Selective anti-imperialism: Why some bombings provoke more outrage than others

Sam Charles Hamad writes: Earlier this month in the Afghan city of Kunduz, the U.S. committed an apparent war crime. At some point in the early hours of Oct. 3, a U.S. gunship fired on a hospital run by Medicins Sans Frontieres, destroying the facility, killing 22 people and injuring over 30. There is no doubt of the criminality of this act — even if, as the U.S. and Afghani governments have suggested, the attack occurred due to Taliban militants having some presence within the hospital compound (a claim vigorously denied by eyewitnesses and victims), it was still a crime.

In the hours following the attack, many people of all political persuasions from around the world rightfully condemned it, but perhaps most vocal were those on the political left. Public outrage over war crimes is of course not just to be welcomed passively, but it can be actively useful in terms of demanding accountability from those who committed the crimes, while giving a voice to its victims. All too often, when it comes to activity against these acts of criminality, it is organizations, political parties, and individuals who identify with the left that lead the charge on these matters — the consequences of this can be impressive.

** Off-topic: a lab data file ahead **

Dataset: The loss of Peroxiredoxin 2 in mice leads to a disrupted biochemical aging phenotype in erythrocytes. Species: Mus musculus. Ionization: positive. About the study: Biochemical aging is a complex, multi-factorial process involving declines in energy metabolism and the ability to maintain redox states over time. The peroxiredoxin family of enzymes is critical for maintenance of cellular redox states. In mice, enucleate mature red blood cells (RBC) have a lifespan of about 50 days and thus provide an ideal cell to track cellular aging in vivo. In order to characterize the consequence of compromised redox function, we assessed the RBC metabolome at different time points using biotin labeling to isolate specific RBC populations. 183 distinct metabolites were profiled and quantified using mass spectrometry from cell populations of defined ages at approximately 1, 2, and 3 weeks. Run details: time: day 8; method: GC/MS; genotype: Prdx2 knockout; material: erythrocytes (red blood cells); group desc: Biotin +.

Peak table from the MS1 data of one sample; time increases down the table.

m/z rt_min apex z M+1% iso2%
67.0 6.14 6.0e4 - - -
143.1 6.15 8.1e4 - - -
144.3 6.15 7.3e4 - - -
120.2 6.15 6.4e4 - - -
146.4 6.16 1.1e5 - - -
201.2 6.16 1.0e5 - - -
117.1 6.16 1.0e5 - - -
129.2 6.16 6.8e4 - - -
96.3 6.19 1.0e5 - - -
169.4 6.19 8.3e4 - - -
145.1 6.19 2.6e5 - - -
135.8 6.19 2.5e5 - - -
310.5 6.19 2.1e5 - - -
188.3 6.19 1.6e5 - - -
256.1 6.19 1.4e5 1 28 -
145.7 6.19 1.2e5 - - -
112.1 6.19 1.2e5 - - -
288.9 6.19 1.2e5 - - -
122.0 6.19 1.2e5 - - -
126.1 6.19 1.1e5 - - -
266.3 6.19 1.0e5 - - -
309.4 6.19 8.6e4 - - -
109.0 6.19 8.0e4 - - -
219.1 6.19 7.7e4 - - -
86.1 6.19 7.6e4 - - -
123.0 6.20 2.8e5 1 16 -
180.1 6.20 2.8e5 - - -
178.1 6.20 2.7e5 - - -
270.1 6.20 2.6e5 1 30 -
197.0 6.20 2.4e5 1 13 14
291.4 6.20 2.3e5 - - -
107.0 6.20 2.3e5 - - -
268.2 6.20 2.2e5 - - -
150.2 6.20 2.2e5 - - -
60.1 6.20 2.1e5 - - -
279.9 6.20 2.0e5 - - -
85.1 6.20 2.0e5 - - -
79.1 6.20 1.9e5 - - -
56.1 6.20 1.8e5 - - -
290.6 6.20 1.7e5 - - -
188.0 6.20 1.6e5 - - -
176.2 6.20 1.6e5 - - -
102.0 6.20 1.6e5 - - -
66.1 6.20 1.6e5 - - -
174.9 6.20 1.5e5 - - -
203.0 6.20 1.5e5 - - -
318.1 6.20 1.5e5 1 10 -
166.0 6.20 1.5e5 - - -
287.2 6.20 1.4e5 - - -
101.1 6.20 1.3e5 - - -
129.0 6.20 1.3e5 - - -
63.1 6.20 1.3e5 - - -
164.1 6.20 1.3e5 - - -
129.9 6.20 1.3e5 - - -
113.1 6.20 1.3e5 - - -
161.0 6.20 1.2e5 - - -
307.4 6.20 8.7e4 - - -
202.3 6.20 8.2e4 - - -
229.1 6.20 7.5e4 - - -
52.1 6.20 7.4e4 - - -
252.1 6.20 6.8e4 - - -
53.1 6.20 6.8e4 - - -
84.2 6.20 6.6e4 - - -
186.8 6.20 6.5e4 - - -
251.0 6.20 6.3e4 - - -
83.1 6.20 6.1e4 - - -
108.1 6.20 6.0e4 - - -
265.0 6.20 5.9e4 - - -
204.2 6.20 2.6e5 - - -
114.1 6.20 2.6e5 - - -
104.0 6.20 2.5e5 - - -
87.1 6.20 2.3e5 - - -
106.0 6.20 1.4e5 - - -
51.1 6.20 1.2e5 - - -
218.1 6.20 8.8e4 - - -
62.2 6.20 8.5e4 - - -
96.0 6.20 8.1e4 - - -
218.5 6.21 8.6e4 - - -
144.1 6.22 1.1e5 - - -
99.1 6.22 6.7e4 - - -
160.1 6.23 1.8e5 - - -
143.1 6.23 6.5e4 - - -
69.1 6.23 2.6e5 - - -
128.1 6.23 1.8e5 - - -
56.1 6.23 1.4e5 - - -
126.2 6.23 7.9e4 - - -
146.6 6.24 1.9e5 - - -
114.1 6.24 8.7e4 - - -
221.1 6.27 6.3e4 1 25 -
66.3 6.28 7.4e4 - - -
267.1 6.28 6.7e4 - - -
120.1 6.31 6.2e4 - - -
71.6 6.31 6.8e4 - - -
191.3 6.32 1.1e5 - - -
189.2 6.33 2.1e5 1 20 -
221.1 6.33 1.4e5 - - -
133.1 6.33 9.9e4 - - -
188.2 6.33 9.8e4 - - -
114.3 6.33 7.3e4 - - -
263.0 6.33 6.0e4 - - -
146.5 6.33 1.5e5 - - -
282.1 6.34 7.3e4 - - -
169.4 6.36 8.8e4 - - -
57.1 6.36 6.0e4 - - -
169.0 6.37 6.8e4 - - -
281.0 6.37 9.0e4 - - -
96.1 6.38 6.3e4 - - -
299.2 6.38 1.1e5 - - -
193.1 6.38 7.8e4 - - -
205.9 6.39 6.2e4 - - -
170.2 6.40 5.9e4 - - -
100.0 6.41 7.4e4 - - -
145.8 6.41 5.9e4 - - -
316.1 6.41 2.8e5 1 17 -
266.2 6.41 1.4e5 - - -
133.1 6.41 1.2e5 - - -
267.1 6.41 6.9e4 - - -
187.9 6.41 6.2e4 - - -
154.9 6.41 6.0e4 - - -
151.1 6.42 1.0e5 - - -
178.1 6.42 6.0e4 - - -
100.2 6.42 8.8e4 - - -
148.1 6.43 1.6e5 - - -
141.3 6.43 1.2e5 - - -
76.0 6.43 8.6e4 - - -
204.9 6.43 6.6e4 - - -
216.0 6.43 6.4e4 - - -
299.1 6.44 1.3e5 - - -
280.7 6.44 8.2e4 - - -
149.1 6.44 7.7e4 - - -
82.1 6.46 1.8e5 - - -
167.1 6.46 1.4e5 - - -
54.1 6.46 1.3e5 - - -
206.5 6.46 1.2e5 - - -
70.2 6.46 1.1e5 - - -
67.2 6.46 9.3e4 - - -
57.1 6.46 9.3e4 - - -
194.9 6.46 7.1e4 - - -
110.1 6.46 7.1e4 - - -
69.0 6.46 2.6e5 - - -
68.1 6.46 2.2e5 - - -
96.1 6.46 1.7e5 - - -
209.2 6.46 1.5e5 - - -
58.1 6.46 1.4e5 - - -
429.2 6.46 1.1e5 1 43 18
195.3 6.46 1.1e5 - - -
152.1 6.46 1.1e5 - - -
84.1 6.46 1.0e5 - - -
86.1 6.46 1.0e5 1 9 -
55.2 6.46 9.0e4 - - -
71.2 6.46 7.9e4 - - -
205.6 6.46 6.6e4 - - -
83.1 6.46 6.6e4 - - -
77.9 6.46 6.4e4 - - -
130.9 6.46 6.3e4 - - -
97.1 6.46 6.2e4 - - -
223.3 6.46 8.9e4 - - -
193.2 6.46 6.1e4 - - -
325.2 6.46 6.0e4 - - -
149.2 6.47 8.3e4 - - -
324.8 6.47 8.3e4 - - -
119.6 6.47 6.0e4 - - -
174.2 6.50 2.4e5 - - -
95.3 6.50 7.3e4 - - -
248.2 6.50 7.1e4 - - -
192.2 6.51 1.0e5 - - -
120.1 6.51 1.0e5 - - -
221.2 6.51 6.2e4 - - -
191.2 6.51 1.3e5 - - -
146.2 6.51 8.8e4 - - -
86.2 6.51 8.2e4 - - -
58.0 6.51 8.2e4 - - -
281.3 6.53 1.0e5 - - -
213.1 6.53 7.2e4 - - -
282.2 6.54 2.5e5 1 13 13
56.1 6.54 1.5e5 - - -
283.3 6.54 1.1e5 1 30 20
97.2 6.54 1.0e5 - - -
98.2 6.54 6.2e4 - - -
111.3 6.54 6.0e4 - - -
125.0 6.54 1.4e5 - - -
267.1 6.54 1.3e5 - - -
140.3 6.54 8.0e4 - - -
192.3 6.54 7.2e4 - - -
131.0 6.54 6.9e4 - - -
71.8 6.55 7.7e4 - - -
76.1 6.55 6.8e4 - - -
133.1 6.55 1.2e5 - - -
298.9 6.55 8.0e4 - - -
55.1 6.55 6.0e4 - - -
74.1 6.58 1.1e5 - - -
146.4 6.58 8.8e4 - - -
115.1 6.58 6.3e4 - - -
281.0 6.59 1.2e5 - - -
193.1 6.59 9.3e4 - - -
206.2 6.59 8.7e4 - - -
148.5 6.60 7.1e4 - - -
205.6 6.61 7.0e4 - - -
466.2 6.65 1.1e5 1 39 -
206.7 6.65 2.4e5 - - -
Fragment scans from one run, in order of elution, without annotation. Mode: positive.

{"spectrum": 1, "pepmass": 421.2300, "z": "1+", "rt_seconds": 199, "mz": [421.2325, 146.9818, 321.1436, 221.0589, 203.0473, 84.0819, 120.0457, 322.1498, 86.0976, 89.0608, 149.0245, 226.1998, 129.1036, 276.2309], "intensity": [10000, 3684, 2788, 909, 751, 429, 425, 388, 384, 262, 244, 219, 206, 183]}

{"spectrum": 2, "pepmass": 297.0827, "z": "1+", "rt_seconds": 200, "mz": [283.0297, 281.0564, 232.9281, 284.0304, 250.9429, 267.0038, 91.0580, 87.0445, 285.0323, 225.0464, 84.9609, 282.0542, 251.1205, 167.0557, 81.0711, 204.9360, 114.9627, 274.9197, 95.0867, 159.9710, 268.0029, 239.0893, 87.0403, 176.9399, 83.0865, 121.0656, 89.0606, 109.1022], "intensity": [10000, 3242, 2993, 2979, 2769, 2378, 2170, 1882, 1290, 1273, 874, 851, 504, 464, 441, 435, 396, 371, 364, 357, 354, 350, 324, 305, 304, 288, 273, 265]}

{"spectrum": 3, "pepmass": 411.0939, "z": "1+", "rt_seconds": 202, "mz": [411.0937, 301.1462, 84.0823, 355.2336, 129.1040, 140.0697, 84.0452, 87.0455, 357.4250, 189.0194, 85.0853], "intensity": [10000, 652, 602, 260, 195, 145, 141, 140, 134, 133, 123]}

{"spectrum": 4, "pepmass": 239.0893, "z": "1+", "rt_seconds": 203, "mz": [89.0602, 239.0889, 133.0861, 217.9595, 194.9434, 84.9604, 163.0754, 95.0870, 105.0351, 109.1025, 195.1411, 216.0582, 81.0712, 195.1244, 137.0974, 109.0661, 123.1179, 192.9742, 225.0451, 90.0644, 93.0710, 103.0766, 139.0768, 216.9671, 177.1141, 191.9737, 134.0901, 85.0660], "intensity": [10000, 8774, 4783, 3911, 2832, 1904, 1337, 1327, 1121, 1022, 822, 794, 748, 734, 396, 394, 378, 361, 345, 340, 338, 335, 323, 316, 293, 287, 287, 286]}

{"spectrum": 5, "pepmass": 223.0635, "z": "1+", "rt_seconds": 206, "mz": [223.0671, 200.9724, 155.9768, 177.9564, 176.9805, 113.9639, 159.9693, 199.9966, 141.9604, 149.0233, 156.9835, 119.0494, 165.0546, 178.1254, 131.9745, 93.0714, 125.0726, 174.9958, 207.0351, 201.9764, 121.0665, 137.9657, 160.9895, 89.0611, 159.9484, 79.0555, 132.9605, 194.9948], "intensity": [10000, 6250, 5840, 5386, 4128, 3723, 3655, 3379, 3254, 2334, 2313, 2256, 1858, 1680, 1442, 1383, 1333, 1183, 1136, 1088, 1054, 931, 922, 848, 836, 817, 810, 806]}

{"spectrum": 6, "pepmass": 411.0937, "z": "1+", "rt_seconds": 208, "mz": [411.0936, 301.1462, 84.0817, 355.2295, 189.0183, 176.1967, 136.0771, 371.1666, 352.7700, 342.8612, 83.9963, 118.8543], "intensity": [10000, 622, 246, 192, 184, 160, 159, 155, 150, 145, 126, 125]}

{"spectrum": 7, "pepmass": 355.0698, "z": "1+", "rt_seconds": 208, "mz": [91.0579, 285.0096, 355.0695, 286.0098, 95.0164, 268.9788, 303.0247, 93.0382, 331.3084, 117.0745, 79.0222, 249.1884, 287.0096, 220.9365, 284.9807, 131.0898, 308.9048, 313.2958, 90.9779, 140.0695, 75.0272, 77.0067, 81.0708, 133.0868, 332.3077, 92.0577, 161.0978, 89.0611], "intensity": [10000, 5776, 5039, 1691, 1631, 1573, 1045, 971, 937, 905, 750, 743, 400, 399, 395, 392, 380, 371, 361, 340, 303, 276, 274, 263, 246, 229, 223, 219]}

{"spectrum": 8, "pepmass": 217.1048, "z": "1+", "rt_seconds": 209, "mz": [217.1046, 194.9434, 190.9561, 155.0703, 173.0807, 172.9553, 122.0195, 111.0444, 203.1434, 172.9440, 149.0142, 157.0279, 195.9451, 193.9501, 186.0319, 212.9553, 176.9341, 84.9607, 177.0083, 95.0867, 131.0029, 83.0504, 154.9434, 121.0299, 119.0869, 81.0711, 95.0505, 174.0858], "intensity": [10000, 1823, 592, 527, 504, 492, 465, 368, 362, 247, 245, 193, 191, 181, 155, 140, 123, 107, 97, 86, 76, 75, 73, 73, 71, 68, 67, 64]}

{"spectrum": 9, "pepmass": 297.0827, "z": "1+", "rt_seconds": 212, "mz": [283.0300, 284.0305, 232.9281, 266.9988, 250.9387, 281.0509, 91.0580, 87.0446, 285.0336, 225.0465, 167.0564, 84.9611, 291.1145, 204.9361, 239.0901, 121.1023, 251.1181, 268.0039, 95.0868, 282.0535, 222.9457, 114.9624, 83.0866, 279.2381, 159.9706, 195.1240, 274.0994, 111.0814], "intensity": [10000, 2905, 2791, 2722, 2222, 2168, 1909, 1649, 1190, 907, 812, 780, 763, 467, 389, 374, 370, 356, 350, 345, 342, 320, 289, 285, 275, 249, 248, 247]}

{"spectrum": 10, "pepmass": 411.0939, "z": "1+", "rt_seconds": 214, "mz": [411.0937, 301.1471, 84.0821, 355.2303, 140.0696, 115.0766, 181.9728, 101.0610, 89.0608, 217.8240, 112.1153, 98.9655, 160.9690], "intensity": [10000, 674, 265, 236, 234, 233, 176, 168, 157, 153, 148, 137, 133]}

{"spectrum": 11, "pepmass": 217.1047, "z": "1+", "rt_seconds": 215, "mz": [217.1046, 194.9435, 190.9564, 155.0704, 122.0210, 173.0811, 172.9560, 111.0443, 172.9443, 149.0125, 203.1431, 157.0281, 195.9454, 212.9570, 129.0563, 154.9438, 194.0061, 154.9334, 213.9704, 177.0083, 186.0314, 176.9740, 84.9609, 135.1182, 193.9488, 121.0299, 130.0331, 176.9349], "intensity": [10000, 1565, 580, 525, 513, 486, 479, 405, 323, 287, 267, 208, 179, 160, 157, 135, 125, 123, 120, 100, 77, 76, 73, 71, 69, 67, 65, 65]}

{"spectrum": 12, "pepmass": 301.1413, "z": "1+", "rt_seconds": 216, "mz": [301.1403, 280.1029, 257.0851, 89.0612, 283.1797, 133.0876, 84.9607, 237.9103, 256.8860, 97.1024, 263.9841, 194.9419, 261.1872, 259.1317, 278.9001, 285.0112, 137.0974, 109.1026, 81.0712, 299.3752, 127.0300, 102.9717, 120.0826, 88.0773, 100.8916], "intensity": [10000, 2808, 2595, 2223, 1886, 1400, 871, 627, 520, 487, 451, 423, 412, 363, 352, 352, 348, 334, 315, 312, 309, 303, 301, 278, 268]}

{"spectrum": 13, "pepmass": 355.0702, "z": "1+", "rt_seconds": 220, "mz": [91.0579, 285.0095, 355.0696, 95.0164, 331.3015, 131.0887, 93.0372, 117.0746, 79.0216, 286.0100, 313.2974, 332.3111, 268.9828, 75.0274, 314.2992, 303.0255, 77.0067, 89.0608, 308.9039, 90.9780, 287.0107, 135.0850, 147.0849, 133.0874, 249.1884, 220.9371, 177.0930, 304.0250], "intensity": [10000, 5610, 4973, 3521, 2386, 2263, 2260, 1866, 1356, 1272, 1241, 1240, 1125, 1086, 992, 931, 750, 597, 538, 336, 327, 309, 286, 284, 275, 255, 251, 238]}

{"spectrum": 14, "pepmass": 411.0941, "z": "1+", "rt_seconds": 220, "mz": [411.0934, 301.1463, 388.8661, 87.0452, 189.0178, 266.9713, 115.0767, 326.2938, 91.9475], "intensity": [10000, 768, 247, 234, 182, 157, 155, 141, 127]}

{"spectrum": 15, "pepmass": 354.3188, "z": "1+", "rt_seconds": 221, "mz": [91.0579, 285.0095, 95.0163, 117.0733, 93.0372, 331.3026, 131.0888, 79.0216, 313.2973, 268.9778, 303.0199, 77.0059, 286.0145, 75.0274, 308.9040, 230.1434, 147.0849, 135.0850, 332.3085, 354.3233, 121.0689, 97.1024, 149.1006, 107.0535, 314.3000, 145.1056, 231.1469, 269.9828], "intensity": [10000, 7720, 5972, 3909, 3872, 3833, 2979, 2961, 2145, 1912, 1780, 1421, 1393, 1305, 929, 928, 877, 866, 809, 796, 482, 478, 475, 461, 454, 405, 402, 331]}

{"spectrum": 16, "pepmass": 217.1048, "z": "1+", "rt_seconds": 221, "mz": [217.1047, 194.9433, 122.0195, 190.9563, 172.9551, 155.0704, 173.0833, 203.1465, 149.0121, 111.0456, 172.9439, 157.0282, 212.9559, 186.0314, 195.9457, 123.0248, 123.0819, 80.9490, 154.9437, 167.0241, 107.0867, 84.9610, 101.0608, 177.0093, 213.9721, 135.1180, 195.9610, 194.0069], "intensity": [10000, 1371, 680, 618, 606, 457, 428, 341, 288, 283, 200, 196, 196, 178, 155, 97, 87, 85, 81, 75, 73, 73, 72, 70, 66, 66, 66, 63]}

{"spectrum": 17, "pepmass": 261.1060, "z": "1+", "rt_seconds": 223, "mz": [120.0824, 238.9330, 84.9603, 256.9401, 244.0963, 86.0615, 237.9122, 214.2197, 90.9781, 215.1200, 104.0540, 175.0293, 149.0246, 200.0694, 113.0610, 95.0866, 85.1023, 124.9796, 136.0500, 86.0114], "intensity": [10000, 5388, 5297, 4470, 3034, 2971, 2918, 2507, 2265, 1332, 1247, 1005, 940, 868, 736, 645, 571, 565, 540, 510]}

And the left are no longer marginal. The so-called “alternative media” is catching up with the mainstream media in terms of its reach, while political forces that identify as left-wing are now once again in the mainstream of politics, whether it’s forces like SYRIZA in Greece or Jeremy Corbyn’s new role as the leader of Her Majesty’s Opposition in the U.K. What these people do and say now matters on a global scale. Millions of politically-aware people from around the world hang on every word that prominent leftists write and say, whether it’s a figure such as Glenn Greenwald, whose news site The Intercept has become the go-to place for so-called “anti-imperialists,” or a leading politician such as Corbyn.

For a self-identified leftist like me, you might think I’d be over the moon at the way things were steadily — or exponentially, if you consider the rise of the left in this era relative to its fate in the past two decades — developing for the global left, but you’d be wrong. For there’s a bitter catch to all this. [Continue reading…]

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